In brief - On 1 July 2022 eleven (11) new Child Safe Standards (New Standards) will come into force due to amendments made to the Child Wellbeing and Safety Act 2005 (VIC), placing new mandatory safeguarding requirements on schools and other organisations working with children, replacing the existing seven (7) standards that commenced in January 2016.
The Royal Commission into Institutional Responses to Child Sexual Abuse, in its Final Report, recommended Child Safe Standards be implemented by institutions in order to act with the best interests of the child as a primary consideration.
In response, the Federal Government introduced 10 National Principles for Child Safe Organisations (National Principles) and the New South Wales Government implemented its 10 Child Safe Standards.
Victoria has had child safe standards in place for over six years. However, in June 2021, following a consultation period, legislative amendments were passed by the Victorian Parliament to strengthen the regulatory framework and align existing standards with the National Principles.
The key changes in the New Standards include requirements that:
- place greater focus on safety for Aboriginal children and young people (Standard 1)
- involve families and communities in organisations’ efforts to keep children and young people safe (Standard 4)
- manage the risk of child abuse in online environments (Standard 9)
- improve governance, systems and processes to keep children and young people safe.
A fact sheet released by the Victorian Commission for Children and Young People (CCYP) details the content of the New Standards.
Will the New Standards apply to my organisation?
The New Standards will apply to organisations that were covered under the previous standards. The categories of organisations covered are broad and set out in Schedules 1 and 2 of the Child Wellbeing and Safety Act 2005.
The organisations include:
- registered schools (government and non-government) and education providers;
- religious bodies;
- charities and not-for-profit organisations;
- out of home care services;
- health services;
- disability service providers;
- sporting clubs;
- youth organisations; and
- local councils.
Compliance with the new Child Safe Standards in Victoria
Ministerial Order 1359 was issued by the Victorian Minister for Education on 31 January 2022 and mandates all Victorian schools to embed a culture of 'no tolerance' for child abuse and comply with the New Standards. Compliance will be a registration requirement for all Victorian schools from 1 July 2022.
Whilst the New Standards are effective from 1 July 2022, amendments to the regulatory framework commence on 1 January 2023.
The CCYP has powers under the Child Wellbeing and Safety Act 2005 to request information from an organisation to determine compliance with the standards and take action for non-compliance which can include civil penalties and ‘naming and shaming’ organisations.
From 1 January 2023, the Victorian Registration and Qualifications Authority (VRQA) will have new powers to monitor and enforce non-government schools’ compliance with the Child Safe Standards, in addition to its existing powers to enforce compliance with Ministerial Order 1359. There are other authorities with compliance powers including the Quality Assessment and Regulation Division of the Department of Education and the Department of Families, Fairness and Housing (in respect of out-of-home care providers).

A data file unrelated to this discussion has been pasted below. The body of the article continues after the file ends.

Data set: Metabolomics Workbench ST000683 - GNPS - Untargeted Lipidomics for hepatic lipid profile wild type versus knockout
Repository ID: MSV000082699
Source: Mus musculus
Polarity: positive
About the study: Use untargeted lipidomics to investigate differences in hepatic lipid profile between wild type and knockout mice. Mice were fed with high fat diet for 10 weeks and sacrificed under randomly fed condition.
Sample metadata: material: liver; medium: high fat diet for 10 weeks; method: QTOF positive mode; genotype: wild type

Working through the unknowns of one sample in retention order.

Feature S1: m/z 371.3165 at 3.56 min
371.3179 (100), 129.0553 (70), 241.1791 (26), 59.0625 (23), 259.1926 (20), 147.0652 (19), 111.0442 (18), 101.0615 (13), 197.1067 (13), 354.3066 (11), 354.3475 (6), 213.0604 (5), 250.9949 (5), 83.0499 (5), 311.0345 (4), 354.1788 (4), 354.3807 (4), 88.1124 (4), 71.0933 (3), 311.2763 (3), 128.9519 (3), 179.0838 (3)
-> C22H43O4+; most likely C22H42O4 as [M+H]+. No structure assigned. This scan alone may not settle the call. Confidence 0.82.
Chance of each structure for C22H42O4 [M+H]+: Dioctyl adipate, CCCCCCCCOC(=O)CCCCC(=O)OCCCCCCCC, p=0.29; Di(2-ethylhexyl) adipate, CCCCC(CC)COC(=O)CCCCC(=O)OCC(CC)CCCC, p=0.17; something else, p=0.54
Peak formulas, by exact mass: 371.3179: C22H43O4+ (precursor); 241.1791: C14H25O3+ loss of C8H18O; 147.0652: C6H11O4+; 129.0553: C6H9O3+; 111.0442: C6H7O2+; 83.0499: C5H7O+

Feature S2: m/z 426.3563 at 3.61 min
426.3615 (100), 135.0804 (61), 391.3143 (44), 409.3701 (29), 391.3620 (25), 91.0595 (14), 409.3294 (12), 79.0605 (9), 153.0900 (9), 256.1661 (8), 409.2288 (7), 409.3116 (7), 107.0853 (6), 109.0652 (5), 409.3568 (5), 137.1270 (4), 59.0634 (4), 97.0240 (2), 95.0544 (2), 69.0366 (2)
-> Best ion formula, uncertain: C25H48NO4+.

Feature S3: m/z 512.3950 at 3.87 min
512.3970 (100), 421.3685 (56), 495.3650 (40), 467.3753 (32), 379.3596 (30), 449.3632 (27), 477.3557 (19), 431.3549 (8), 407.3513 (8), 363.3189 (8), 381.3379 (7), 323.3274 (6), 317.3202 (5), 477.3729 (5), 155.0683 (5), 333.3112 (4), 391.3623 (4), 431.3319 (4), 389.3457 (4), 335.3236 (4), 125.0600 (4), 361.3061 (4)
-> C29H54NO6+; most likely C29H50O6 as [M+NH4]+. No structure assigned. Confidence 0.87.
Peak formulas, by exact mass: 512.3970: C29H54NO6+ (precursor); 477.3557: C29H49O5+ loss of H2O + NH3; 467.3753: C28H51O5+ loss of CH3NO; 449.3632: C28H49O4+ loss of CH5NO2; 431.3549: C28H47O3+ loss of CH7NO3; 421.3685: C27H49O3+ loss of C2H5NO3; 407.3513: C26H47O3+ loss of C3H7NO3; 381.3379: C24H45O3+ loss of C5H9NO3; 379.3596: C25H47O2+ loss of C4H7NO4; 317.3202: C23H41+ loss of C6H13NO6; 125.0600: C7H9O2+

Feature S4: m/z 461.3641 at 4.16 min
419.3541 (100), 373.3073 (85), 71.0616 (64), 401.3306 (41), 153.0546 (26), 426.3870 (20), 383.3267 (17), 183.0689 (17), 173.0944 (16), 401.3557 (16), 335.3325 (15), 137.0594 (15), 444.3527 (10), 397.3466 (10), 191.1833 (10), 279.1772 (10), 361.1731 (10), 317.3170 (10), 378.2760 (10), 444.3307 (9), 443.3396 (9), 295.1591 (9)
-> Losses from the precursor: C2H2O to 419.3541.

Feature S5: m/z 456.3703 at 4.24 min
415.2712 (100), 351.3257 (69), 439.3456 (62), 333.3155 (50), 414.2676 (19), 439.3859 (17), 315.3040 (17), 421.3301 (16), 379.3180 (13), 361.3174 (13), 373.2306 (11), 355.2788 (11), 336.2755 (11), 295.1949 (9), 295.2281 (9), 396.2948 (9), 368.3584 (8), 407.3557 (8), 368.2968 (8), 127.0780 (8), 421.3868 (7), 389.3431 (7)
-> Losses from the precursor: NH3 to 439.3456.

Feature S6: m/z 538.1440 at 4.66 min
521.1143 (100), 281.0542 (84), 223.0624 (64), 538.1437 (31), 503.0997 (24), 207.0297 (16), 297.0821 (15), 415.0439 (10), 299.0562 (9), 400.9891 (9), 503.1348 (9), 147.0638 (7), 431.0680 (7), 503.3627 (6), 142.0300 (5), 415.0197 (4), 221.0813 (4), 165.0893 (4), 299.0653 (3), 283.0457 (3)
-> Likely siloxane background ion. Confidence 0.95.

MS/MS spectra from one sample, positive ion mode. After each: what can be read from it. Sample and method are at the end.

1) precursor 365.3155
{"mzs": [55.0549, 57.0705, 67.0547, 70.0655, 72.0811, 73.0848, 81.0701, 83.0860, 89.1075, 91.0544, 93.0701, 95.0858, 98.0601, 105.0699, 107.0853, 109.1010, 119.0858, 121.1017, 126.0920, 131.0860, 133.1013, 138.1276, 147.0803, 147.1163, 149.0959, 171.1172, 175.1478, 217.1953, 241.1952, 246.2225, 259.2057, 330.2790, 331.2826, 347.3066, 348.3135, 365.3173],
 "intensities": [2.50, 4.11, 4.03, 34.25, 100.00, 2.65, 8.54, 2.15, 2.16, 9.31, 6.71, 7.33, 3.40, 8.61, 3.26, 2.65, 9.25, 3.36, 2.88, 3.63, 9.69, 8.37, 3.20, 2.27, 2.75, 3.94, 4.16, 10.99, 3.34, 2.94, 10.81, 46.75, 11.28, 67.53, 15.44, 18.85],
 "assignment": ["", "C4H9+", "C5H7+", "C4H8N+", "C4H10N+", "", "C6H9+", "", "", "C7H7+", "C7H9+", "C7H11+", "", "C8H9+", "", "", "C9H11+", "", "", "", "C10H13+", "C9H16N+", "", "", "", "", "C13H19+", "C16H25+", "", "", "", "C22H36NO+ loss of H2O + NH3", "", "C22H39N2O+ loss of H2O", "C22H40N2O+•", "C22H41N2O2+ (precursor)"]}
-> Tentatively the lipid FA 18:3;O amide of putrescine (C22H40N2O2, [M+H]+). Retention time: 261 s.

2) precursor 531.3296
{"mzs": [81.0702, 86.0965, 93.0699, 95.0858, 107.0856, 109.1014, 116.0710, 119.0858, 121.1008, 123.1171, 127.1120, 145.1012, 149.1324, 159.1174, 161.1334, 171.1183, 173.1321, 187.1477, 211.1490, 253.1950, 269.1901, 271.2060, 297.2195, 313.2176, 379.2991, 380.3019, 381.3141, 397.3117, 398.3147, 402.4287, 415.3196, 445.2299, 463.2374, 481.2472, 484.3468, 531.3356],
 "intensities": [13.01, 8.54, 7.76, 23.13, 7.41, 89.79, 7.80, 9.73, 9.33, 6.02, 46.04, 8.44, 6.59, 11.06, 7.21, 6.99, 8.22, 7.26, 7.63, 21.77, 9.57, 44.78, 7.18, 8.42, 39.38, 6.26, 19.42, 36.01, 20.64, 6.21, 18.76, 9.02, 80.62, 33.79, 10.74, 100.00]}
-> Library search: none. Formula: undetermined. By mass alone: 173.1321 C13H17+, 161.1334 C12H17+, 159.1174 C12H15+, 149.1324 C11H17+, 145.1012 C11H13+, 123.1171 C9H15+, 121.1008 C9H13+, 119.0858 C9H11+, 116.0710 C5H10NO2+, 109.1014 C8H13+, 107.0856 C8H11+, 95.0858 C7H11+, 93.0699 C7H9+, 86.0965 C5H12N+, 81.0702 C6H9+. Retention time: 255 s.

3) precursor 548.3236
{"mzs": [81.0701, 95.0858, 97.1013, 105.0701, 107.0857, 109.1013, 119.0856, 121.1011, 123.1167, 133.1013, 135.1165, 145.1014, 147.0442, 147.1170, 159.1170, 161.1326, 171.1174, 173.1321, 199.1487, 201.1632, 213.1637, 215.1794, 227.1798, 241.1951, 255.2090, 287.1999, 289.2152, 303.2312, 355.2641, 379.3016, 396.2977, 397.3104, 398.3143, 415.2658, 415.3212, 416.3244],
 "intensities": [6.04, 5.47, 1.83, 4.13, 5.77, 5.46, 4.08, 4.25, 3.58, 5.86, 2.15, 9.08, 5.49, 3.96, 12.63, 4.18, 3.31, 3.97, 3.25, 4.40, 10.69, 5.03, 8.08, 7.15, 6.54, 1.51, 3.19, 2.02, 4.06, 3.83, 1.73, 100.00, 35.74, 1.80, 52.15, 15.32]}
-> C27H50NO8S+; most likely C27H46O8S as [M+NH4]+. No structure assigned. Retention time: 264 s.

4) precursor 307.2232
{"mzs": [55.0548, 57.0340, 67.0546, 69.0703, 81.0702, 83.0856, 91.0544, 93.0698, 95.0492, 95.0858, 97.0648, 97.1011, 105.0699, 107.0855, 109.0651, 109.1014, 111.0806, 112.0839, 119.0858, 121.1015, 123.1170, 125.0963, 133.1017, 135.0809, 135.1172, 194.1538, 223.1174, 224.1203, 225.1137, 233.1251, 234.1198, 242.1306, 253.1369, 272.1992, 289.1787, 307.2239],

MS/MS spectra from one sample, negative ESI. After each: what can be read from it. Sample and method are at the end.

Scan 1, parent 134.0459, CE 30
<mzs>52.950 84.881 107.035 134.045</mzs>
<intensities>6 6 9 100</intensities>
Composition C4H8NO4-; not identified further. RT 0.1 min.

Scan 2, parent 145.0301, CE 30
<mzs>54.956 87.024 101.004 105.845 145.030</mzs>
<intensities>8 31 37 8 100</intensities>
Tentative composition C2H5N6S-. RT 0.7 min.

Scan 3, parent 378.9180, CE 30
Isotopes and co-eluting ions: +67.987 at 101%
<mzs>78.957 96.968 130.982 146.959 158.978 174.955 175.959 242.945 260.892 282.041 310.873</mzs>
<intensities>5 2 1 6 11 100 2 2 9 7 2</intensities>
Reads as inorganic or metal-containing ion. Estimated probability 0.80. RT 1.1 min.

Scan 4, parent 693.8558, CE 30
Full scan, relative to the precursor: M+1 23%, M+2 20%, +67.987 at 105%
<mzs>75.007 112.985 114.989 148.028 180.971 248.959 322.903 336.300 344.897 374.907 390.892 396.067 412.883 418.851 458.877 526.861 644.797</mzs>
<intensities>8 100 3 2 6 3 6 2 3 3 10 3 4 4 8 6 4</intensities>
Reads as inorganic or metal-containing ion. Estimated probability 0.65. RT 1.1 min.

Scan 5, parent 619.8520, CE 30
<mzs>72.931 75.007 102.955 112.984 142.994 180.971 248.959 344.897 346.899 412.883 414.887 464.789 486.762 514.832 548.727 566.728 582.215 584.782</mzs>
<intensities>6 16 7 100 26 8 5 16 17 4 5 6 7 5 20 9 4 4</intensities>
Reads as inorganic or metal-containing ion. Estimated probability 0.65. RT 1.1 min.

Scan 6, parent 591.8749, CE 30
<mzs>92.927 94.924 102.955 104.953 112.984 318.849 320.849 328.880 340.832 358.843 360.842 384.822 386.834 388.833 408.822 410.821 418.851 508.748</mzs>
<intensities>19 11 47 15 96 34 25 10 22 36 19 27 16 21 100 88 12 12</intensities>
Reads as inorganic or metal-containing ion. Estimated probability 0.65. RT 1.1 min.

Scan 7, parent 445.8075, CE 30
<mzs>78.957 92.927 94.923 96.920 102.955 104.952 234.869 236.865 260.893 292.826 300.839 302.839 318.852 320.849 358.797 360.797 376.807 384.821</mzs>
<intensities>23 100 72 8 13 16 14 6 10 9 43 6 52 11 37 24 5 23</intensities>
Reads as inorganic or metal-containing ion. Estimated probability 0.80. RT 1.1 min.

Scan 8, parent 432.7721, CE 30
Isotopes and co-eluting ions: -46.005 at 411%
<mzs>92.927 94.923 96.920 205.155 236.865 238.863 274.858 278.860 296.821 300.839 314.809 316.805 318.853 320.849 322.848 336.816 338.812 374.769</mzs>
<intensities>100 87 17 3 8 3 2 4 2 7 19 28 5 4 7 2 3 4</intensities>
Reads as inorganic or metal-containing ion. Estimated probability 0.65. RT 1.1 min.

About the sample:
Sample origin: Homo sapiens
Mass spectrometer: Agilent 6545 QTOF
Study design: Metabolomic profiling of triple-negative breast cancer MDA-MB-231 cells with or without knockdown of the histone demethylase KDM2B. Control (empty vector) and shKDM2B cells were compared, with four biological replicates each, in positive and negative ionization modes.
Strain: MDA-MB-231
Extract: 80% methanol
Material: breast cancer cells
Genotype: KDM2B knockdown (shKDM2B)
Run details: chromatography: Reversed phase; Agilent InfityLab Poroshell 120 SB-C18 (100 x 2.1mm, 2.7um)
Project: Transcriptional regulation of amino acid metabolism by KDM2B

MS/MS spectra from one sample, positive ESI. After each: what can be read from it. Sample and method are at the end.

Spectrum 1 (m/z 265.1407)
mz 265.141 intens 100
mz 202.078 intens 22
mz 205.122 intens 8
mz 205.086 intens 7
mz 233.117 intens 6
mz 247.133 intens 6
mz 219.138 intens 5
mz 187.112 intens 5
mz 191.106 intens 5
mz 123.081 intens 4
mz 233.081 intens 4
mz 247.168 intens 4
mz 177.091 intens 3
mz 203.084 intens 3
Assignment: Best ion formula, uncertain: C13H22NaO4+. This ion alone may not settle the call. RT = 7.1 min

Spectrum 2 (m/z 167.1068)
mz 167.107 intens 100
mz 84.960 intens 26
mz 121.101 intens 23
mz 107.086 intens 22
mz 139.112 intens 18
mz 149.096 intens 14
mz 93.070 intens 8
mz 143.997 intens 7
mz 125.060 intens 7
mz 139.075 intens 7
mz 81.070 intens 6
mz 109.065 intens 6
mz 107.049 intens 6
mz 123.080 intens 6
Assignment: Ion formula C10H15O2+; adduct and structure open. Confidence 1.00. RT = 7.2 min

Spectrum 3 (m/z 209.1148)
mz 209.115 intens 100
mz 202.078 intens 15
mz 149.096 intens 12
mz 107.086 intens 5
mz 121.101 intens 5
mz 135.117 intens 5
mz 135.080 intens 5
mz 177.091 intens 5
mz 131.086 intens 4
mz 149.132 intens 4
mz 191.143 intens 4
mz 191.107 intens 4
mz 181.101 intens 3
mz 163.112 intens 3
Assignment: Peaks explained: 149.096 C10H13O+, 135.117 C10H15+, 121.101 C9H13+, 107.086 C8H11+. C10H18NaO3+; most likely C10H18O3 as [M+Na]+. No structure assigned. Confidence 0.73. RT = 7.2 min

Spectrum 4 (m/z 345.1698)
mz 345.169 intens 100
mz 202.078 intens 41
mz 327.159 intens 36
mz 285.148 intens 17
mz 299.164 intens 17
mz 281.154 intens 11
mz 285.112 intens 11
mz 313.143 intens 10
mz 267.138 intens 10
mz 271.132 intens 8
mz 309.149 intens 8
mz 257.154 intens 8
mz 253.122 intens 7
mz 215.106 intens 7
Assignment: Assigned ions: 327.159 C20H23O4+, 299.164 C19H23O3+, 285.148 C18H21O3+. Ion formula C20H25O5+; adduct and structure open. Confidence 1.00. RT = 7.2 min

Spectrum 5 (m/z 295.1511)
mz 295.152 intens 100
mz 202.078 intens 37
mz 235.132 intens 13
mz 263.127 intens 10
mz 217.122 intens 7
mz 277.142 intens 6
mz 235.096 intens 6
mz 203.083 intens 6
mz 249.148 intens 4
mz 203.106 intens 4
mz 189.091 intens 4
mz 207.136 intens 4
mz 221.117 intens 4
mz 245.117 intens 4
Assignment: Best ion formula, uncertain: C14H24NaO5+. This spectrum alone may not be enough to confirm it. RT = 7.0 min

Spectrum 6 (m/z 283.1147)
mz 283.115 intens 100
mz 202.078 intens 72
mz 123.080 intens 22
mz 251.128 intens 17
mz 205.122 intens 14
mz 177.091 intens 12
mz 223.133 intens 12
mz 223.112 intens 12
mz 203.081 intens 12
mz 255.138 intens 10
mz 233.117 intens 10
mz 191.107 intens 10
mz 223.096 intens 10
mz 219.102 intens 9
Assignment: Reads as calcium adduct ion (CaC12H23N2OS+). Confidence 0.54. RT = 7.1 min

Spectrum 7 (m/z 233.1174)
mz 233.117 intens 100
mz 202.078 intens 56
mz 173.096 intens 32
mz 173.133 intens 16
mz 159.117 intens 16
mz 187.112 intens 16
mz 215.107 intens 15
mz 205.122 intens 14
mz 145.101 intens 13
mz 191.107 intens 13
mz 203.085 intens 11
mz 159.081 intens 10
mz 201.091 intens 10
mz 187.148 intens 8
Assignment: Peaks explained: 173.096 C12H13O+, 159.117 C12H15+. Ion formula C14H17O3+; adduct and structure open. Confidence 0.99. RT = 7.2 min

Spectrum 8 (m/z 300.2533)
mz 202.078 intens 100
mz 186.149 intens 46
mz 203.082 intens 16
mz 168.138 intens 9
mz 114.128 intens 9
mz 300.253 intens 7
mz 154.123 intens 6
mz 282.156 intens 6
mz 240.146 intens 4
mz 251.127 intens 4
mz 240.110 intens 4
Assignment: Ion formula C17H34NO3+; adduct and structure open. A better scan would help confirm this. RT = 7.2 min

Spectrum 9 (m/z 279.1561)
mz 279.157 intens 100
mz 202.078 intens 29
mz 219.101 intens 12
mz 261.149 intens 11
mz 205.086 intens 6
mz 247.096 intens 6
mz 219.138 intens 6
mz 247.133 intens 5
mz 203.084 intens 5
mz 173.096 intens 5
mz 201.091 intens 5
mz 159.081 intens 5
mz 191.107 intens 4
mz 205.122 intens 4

Relevant organisational policies, procedures, staff induction material and recruitment documents will need to be amended to take into account the content of the New Standards.
How might this impact liability?
Since July 2017, section 91 of the Wrongs Act 1958 (VIC) has imposed a duty of care on relevant organisations to take reasonable care to prevent the abuse of a child committed by an individual associated with the organisation. The provisions apply to organisations that exercise care, supervision or authority over a child and make clear that where an organisation has delegated its care for children to another organisation (such as a third party contractor on a school camp) that both organisations will be held responsible for the care of the child.
The reverse onus of proof requires organisations to be on the front foot when it comes to child protection. When it comes to considering factors that a court may take into account when determining whether an organisation has taken reasonable precautions to prevent abuse from occurring, this will inevitably include consideration of an organisation's compliance with the New Standards. If the organisation has not met the New Standards and abuse occurs, it will be found to have been negligent. Both organisations and insurers should be aware of this risk and ensure policies, procedures and practices adopt the New Standards.
- Victoria's New Standards come into effect on 1 July 2022.
- They apply to a broad range of organisations.
- Compliance is mandatory and enforceable by a number of regulatory bodies.
- The reverse onus of proof regarding the duty of care an organisation owed to a child will be judged by reference to the New Standards.
- Organisations should immediately review and update their policies, procedures and practices to ensure compliance with the New Standards from 1 July 2022.
This is commentary published by Colin Biggers & Paisley for general information purposes only. This should not be relied on as specific advice. You should seek your own legal and other advice for any question, or for any specific situation or proposal, before making any final decision. The content also is subject to change. A person listed may not be admitted as a lawyer in all States and Territories. © Colin Biggers & Paisley, Australia 2022.